(GBP million) DIC-21 DIC-20 VAR.
Loan Facility (ADI Finance 2) 875 820 6.7%.
Subordinated 2,318 2,313 0.2%
Securitized Group 16,017 16,606 -3.6%
Cash & adjustments -2,921 -3,949 -26.0%
Total 16,290 15,790 3.2%

The table above relates to FGP Topco, HAH’s parent company.

Financial Ratios: At December 31st, 2021, Heathrow SP and Heathrow Finance continue to operate within required financial ratios.

As of December 31st, 2021, a forecasting event and trigger event have occurred and are continuing in relation to the historic ICR for senior and junior debt for the year ended December 31st, 2020. As a result, a distribution lock-up remains in place within Heathrow SP and will have no adverse effect on Heathrow SP’s creditors. In August, Heathrow successfully received approval from Heathrow Finance’s creditors to waive the Interest Cover Ratio covenant for the financial year ending on December 31st, 2021.

Heathrow has sufficient liquidity to meet all its forecast needs until at least Feb. 2023 under the extreme stress-test scenario of no revenue, or well into 2025 under its traffic forecast. This liquidity position includes GBP2.6bn in cash resources as well as undrawn debt & liquidity at Heathrow Finance plc as at December 31st, 2021.

Regulatory Asset Base (RAB): at December 31st, 2021, the RAB reached GBP17,474mn (GBP16,492mn in December 2020).

Decarbonizing the aviation sector remains a key priority of Heathrow’s sustainable growth plan.

In February 2022 Heathrow released an update to its sustainability plan, Heathrow 2.0. The plan sets a clear direction for the company to 2030 and beyond, where it will cut emissions and how it plans to do that. Heathrow outlines how it will work in partnership and influence other where it does not directly control emissions emissions.

In 2021 the entire aviation sector globally, committed to net zero by 2050. This commitment will align with the Paris Agreement goal for global warming not to exceed 1.5°C.

In the next regulatory settlement period Heathrow has included GBP188mn of investment in carbon and sustainability improvements in its business plan, which will allow it to deliver the essential projects up to 2026 that will keep it on track to hit its net zero goals in the air and on the ground by 2030.

Following the first delivery of SAF into Heathrow’s main fuel supply in June, a SAF-fuelled ‘perfect flight’ departed from Heathrow to Glasgow in September and further SAF deliveries took place in partnership between airlines and fuel companies, including during COP26 when all British Airways flights between Heathrow and Scottish airports were fuelled with a blend of SAF.

From 2022, Heathrow’s landing charges will include a new financial incentive for airlines to help make SAF more affordable for airlines. The incentive will support 0.5% SAF blend at Heathrow in its first year, climbing steadily in the following years. It will complement a new UK Jet Zero policy the UK Government is planning to introduce.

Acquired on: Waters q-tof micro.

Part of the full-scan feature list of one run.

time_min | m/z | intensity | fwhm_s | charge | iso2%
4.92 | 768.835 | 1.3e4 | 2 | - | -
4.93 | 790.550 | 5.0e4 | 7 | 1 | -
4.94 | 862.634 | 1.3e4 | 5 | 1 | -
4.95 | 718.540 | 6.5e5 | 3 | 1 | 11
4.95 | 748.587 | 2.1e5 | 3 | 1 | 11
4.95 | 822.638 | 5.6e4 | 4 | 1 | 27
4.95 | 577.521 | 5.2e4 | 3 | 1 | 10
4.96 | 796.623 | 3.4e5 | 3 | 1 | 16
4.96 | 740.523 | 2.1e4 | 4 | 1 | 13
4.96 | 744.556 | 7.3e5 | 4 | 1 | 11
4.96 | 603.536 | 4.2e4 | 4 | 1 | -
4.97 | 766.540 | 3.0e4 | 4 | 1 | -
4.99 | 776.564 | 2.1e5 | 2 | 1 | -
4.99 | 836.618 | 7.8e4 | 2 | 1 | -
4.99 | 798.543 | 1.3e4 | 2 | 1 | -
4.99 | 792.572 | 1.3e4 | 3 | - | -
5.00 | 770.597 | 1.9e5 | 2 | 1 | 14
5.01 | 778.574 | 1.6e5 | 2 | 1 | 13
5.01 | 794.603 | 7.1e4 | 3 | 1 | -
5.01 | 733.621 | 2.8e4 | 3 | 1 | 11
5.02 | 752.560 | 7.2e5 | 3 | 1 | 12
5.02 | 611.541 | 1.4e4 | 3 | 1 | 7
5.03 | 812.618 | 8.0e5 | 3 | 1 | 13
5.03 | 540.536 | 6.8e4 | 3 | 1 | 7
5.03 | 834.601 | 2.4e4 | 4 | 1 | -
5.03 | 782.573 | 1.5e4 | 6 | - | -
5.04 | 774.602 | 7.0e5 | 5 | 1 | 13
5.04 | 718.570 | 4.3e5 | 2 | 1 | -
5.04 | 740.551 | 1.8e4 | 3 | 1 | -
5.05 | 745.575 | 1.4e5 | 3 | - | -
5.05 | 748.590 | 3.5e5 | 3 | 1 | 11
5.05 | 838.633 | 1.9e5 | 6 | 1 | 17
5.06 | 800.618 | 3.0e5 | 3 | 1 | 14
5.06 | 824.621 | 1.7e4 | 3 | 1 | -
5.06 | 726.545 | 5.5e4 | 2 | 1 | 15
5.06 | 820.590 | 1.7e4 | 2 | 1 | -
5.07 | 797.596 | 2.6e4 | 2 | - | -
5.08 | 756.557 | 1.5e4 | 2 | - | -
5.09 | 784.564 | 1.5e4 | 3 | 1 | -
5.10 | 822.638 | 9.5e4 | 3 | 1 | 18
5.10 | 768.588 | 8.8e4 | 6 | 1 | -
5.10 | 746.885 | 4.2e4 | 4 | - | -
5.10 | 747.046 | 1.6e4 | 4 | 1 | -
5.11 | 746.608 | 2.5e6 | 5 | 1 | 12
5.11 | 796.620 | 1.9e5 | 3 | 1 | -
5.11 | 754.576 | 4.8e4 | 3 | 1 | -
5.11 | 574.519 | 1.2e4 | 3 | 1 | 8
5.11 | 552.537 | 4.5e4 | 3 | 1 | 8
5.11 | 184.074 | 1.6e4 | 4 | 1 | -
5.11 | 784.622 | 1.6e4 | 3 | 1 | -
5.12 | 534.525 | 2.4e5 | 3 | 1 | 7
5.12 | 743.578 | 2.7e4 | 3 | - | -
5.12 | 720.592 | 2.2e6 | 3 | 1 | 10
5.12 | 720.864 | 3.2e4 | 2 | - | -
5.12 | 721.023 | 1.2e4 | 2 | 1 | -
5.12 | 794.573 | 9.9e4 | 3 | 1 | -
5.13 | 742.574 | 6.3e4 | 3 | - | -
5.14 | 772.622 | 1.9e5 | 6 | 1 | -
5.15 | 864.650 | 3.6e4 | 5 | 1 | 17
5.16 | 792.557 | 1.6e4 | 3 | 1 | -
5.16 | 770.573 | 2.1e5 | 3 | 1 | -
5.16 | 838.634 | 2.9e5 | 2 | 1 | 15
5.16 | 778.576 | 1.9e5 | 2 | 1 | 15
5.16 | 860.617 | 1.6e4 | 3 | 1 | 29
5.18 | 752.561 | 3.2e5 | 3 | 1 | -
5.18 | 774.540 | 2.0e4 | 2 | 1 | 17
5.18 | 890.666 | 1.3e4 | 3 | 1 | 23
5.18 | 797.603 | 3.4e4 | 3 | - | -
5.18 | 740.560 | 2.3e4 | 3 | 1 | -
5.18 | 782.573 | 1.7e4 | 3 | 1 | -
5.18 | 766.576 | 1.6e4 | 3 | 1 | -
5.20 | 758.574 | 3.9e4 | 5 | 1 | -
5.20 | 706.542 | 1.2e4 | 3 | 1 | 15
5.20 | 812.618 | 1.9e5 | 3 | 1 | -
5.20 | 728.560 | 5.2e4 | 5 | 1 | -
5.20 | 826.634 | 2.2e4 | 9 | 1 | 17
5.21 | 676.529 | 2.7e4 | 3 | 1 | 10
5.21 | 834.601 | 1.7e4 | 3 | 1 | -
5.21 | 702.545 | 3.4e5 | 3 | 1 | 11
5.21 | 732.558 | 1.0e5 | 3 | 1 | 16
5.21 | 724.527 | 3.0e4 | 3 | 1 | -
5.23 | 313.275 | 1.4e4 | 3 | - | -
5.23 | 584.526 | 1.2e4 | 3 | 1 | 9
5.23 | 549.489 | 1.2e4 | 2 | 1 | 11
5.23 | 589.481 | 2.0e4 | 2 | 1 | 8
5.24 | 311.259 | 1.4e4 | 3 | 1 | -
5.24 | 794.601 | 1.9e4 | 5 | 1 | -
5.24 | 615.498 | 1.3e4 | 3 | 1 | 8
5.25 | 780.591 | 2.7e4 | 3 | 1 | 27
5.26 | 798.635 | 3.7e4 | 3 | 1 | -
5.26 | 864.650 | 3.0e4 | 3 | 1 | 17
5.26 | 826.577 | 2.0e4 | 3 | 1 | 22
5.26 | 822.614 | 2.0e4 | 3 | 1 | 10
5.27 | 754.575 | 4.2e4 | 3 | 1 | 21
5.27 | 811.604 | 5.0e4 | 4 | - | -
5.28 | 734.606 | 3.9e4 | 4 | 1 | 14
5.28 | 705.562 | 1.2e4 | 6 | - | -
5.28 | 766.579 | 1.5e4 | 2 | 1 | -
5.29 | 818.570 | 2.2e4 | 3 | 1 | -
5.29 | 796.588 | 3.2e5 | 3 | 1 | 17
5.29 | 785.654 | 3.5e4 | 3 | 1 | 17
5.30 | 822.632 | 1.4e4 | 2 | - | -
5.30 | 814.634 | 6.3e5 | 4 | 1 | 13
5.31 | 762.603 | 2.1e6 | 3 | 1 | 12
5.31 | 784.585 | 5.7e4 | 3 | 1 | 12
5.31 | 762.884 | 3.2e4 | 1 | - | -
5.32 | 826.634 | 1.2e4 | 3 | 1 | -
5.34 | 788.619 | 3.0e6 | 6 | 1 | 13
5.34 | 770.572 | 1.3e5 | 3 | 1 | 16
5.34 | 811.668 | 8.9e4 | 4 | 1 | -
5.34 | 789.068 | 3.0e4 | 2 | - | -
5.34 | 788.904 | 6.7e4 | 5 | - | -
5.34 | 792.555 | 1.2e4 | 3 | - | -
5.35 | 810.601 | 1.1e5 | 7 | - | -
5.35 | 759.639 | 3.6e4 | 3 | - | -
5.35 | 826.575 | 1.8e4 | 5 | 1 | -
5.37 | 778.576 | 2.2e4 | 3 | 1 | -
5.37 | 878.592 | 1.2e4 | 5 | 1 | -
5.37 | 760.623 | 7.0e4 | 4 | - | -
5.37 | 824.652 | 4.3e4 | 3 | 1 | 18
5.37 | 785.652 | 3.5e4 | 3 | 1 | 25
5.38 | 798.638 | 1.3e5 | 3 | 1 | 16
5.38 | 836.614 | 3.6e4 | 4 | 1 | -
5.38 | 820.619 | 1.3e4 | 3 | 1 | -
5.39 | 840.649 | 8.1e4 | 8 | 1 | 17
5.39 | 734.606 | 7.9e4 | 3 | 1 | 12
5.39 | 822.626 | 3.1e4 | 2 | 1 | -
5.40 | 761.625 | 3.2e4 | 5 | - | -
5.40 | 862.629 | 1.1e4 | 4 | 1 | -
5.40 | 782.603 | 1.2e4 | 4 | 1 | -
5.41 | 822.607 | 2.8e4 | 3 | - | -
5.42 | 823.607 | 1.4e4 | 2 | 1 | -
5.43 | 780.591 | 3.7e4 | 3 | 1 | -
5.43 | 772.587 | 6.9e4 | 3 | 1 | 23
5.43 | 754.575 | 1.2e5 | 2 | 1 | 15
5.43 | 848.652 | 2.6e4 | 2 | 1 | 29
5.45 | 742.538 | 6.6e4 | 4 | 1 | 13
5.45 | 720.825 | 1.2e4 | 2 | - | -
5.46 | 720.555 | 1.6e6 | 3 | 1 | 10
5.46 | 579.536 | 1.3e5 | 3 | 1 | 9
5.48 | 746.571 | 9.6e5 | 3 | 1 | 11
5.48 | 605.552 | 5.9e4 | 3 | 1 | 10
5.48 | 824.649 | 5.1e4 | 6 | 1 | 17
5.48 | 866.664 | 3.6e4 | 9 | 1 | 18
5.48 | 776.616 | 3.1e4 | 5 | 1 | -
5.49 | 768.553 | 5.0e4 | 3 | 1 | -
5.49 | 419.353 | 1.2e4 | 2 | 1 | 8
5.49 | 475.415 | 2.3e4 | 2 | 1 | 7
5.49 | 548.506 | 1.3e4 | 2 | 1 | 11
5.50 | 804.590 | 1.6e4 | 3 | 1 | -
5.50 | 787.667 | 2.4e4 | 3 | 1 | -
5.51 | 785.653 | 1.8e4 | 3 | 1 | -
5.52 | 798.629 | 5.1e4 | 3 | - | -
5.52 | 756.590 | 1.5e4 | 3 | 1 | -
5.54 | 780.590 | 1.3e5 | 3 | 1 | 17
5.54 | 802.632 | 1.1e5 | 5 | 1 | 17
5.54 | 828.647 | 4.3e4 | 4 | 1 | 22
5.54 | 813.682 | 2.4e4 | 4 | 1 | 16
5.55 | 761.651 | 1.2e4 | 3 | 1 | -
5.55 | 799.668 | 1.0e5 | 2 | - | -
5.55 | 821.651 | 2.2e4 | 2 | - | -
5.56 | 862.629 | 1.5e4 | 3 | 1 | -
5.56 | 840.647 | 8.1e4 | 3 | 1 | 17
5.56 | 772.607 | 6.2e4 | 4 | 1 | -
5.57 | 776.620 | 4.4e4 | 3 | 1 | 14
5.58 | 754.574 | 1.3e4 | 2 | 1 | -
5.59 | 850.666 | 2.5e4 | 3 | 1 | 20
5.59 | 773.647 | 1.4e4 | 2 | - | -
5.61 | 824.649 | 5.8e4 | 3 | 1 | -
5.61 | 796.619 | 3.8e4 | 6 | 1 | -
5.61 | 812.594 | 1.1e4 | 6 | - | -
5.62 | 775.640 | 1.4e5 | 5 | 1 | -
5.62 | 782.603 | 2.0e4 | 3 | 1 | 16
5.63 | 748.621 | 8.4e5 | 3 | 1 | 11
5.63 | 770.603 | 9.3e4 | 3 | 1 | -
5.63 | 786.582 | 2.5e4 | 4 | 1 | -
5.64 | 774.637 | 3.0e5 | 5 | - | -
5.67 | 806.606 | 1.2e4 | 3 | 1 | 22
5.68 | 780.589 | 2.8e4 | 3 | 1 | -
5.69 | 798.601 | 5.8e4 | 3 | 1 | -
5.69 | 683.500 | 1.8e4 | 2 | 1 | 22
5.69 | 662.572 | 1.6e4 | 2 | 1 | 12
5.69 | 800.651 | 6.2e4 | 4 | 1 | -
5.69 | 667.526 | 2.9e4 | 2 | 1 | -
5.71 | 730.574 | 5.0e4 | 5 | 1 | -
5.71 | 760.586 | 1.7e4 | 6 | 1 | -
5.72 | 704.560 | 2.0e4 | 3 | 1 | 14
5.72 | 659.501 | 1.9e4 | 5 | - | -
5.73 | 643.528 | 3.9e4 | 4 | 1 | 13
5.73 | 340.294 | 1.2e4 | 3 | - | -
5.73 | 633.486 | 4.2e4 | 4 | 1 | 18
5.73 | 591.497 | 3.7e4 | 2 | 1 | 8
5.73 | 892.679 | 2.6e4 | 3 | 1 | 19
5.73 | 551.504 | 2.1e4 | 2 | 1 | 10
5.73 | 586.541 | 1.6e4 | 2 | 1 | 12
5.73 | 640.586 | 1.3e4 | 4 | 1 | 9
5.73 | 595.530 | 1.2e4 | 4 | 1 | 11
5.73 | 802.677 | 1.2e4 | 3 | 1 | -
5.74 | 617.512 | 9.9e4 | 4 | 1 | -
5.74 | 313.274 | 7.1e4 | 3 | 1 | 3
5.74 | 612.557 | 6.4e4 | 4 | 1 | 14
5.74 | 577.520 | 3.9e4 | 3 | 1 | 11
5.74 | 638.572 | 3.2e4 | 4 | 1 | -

Through Heathrow’s offsetting partner CHOOOSE, it was offered to companies and passengers the chance to buy SAF. Customers can select to offset their flights by paying for SAF which is used on existing scheduled flights. Heathrow is the first airport in the UK to offer passengers this opportunity.

Key regulatory developments

CAA Initial Proposals for H7 – On 19 October 2021, the CAA’s published its Initial Proposals for the H7 period, setting out the following draft policy positions for the H7 price control:

  • A range of cost and revenue forecasts leading to an upper quartile H7 charge of £34.40 (2020 prices) and a lower quartile estimate of £24.50 (2020p prices)
  • Three potential capital expenditure plans ranging from GBP1.6bn to GBP3bn.
  • A pre-tax WACC range of between 7.09% and 4.38%
  • The continued implementation of the GBP300mn RAB adjustment set out in the CAA’s April 2021 decision
  • A new traffic risk sharing mechanism and mechanisms to deal with asymmetric risk and cost uncertainty
  • Proposals for an ex-ante capital efficiency framework with an incentive of between 20% and 30%
  • Movement towards an outcomes-based service quality framework

Heathrow Response and RBP Update 2: Heathrow submitted its response to the CAA’s Initial Proposals on 17 December. Alongside the response it also submitted the second update to Heathrow’s Dec. 2020 Revised Business Plan (RBP).

In the response and RBP Update 2, Heathrow sets out its responses to the CAA’s policy proposals and H7 building block forecasts and provided its updated view of passenger volumes and cost and revenue forecasts for the H7 period. Key updates include:

  • An H7 charge of GBP41.95 (2018p) reflecting new forecasts of opex, commercial revenues and a revised passenger forecast of 317.1mn over the H7 period;
  • Opportunity to reduce charge to GBP34 if CAA enables deferral of regulatory depreciation beyond H7 by providing a full RAB adjustment;
  • A pre-tax WACC of 8.5%;
  • A capital plan of GBP4.1bn (2018p), allowing Heathrow to invest in key programmes such as Regulated Security Compliance, the refurbishment of the Terminal 2 baggage system and decarbonization and sustainability;
  • A full RAB adjustment of GBP2.5bn to fully implement the CAA’s regulatory framework following the impact of COVID-19;
  • Proposed changes to the CAA’s risk sharing mechanism to ensure it reflects the commercial revenue risk inherent in the single till model

The CAA will continue its H7 process through 2022 with the H7 price control due to be implemented in summer 2022. The next step in the process is the publication of the CAA’s Final Proposals, currently due for 2Q 2022.